- 2.In the case of you only offering a price on one property, think of what you are going to say to the estate agent or seller about the reason for your offer. For example, ‘I would like to make an offer of £275,000 (advertised price of £295,000). The good news is I have a confirmed offer on my current house and I am prepared to go ahead now if you agree on the price.’ Or alternatively: ‘I am prepared to offer the asking price if all the fixtures and fittings are included.’ Both these statements make your offer conditional, i.e. you are prepared to pay this rate if they agree to your terms.
- 3.If you have more than one property in mind, call them all. It is a personal choice which you approach first; however, let’s assume you start by calling your second choice (out of two). You can sound them out in terms of interest to negotiate. See below for an example conversation. Remember to prepare beforehand what you are going to say, using relevant information that you have already gathered, including your market knowledge and awareness of how keen the sellers are to complete quickly. This ensures that you gain maximum impact with the seller/estate agent.
‘Hi Melanie. I have given your property serious thought, and to be honest it’s down to two choices, and yours is one of them. If I were to offer you £275,000, would you accept? There are no guarantees, but I will give you a straight yes or no within 24 hours.’
‘Well Dave, we will still keep it on the market, but if no-one makes an offer between now and then, I will accept £280,000. Can you let me know as soon as possible?’
An example of a sounding out offer. No guarantees by either party, but a genuine offer if the conditions are met.
‘Hi Geoff. We have whittled down our choice to two houses which we like equally; it’s now down to price. We have a buyer for our existing property who wants to sign the deal right away. If you agree to £275,000 now, then we will agree and call our solicitors immediately.’
‘OK Dave, I am happy to go to £280,000 but that’s as low as we can go.’
An example of a ‘conditional offer’ whereby you are only committed if they agree to your terms.
An example of moving ahead with the above conversation would be as shown on the next page.
The example below also shows how ‘trading variables’ (see Glossary) can help you agree a deal. In this case, Dave decided that he could afford the asking price and would be happy to buy immediately (subject to survey of course!) if the seller would include all the fixtures and fittings (this was included in the ‘like-to-have’ list at the beginning of the chapter). This is a great example of adding in those final touches that can be so valuable in an overall deal (in this case around £5,000).
Dave: ‘That’s too much for the house itself, however if you include the carpets, curtains, wardrobes, kitchen and bathroom units, I will be able to meet your asking price as I have budgeted £5,000 for these items. Also I will get the solicitors on to it straight away.’
Dave is thinking: I know from our previous conversations that they are moving abroad and have no need for these items.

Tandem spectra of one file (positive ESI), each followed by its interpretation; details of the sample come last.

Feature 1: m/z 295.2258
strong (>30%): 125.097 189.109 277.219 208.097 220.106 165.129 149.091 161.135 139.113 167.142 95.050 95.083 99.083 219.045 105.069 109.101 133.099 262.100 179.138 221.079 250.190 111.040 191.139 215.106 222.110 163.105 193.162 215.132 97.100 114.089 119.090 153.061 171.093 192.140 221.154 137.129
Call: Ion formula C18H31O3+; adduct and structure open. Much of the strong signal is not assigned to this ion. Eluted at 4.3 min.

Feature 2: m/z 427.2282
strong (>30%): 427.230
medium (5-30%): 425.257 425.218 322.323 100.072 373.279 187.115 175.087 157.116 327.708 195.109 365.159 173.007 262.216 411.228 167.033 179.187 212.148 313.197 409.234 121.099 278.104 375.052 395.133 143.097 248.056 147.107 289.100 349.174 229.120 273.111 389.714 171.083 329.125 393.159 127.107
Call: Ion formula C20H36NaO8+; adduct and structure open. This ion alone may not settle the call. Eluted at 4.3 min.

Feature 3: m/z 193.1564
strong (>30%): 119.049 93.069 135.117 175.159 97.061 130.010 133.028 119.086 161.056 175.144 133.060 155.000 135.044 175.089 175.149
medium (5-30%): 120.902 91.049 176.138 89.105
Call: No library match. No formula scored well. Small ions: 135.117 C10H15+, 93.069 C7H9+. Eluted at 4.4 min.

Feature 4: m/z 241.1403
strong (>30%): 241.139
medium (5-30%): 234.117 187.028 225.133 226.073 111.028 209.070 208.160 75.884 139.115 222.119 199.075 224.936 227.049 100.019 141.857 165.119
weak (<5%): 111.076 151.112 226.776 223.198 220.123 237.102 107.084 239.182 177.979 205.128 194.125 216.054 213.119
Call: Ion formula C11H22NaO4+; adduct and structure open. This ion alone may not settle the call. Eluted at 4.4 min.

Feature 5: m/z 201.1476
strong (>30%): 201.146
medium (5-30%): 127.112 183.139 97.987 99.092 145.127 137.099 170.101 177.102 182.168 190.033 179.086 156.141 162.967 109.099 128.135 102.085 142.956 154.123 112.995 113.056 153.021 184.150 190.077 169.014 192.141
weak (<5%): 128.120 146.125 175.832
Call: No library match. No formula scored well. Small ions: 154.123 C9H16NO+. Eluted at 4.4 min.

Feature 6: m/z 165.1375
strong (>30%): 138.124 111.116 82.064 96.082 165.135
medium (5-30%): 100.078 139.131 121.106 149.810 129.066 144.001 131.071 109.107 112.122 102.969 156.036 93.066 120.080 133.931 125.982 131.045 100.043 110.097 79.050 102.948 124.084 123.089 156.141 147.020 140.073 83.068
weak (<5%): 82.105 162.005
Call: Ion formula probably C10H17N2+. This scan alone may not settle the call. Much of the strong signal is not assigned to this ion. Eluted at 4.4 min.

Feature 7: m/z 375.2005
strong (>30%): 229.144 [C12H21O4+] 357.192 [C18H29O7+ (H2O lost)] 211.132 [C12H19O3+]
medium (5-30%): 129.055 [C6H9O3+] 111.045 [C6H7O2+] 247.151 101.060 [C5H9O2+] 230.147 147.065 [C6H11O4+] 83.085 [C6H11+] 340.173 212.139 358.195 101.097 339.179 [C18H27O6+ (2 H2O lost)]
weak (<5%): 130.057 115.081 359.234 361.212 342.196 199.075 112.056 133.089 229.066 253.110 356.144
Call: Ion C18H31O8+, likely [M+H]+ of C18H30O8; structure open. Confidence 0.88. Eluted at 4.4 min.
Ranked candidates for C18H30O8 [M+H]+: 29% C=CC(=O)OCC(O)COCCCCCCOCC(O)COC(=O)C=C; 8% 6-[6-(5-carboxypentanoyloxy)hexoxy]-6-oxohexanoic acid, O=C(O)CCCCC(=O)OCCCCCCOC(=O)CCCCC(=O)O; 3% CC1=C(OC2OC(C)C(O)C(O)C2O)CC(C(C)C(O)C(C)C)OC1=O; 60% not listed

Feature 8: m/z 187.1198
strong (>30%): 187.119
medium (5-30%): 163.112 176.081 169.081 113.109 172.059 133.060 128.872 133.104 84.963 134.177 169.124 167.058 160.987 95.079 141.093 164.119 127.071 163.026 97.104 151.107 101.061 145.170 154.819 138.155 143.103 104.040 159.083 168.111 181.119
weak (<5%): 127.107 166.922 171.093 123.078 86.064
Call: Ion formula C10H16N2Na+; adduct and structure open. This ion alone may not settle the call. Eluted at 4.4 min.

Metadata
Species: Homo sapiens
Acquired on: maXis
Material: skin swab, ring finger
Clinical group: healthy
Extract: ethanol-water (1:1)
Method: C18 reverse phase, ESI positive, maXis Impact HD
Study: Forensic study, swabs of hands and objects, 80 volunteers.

Geoff (seller): ‘OK Dave, you hard bargainer! You have a deal!’
Geoff is thinking: We are moving abroad. We could sell them at auction; however, we need to move quickly and this suits our needs.
An example of bargaining using information previously gained from visiting the house. Both parties gain what they wanted. This is known as a ‘win-win’ deal.
You may also want to negotiate other things. For example: the completion date, or days for you to go over and ‘measure up’ curtains, etc. This is always best done prior to closing the deal and can be incorporated into your conditional offer.
‘If you agree to exchanging by May 22 and completing on June 1, then I will meet your asking price.’
ALWAYS HAVE IT IN WRITING
Once the deal has been struck, ask for an understanding of the agreement to be sent to you, including all that has been agreed. If a ‘for sale’ sign has been put up, make sure this is taken down and a ‘sold’ sign replaces it (or, better still, no sign at all!).
BUYING PRIVATELY – BEFORE THE PROPERTY HITS THE MARKET
Sometimes there is an advantage in buying privately. Firstly, if the market is strong, houses often ‘fly off the shelves’ and go the same day they hit the market. Secondly, it saves the seller estate agents’ fees, and this can help in gaining a better price. More on this in Chapter 5.
A property with a board outside the house already has the sellers committed to the estate agent. However, a good way to find a property not on the market involves a little bit of work. Be creative and think how you can attract people who are thinking of selling but haven’t yet started the process.
Here are a few ideas:
- 1.Create a leaflet that you can put through the letterbox of houses you would consider.
- 2.Advertise in the area’s local newspaper for a property. This obviously begins to involve cost.
- 3.Put an advert in the local shop window, being specific about the type of property you would like to buy.
- 4.Ask friends in the area to which you want to move, to get in touch with you if they know or hear of anyone thinking of moving.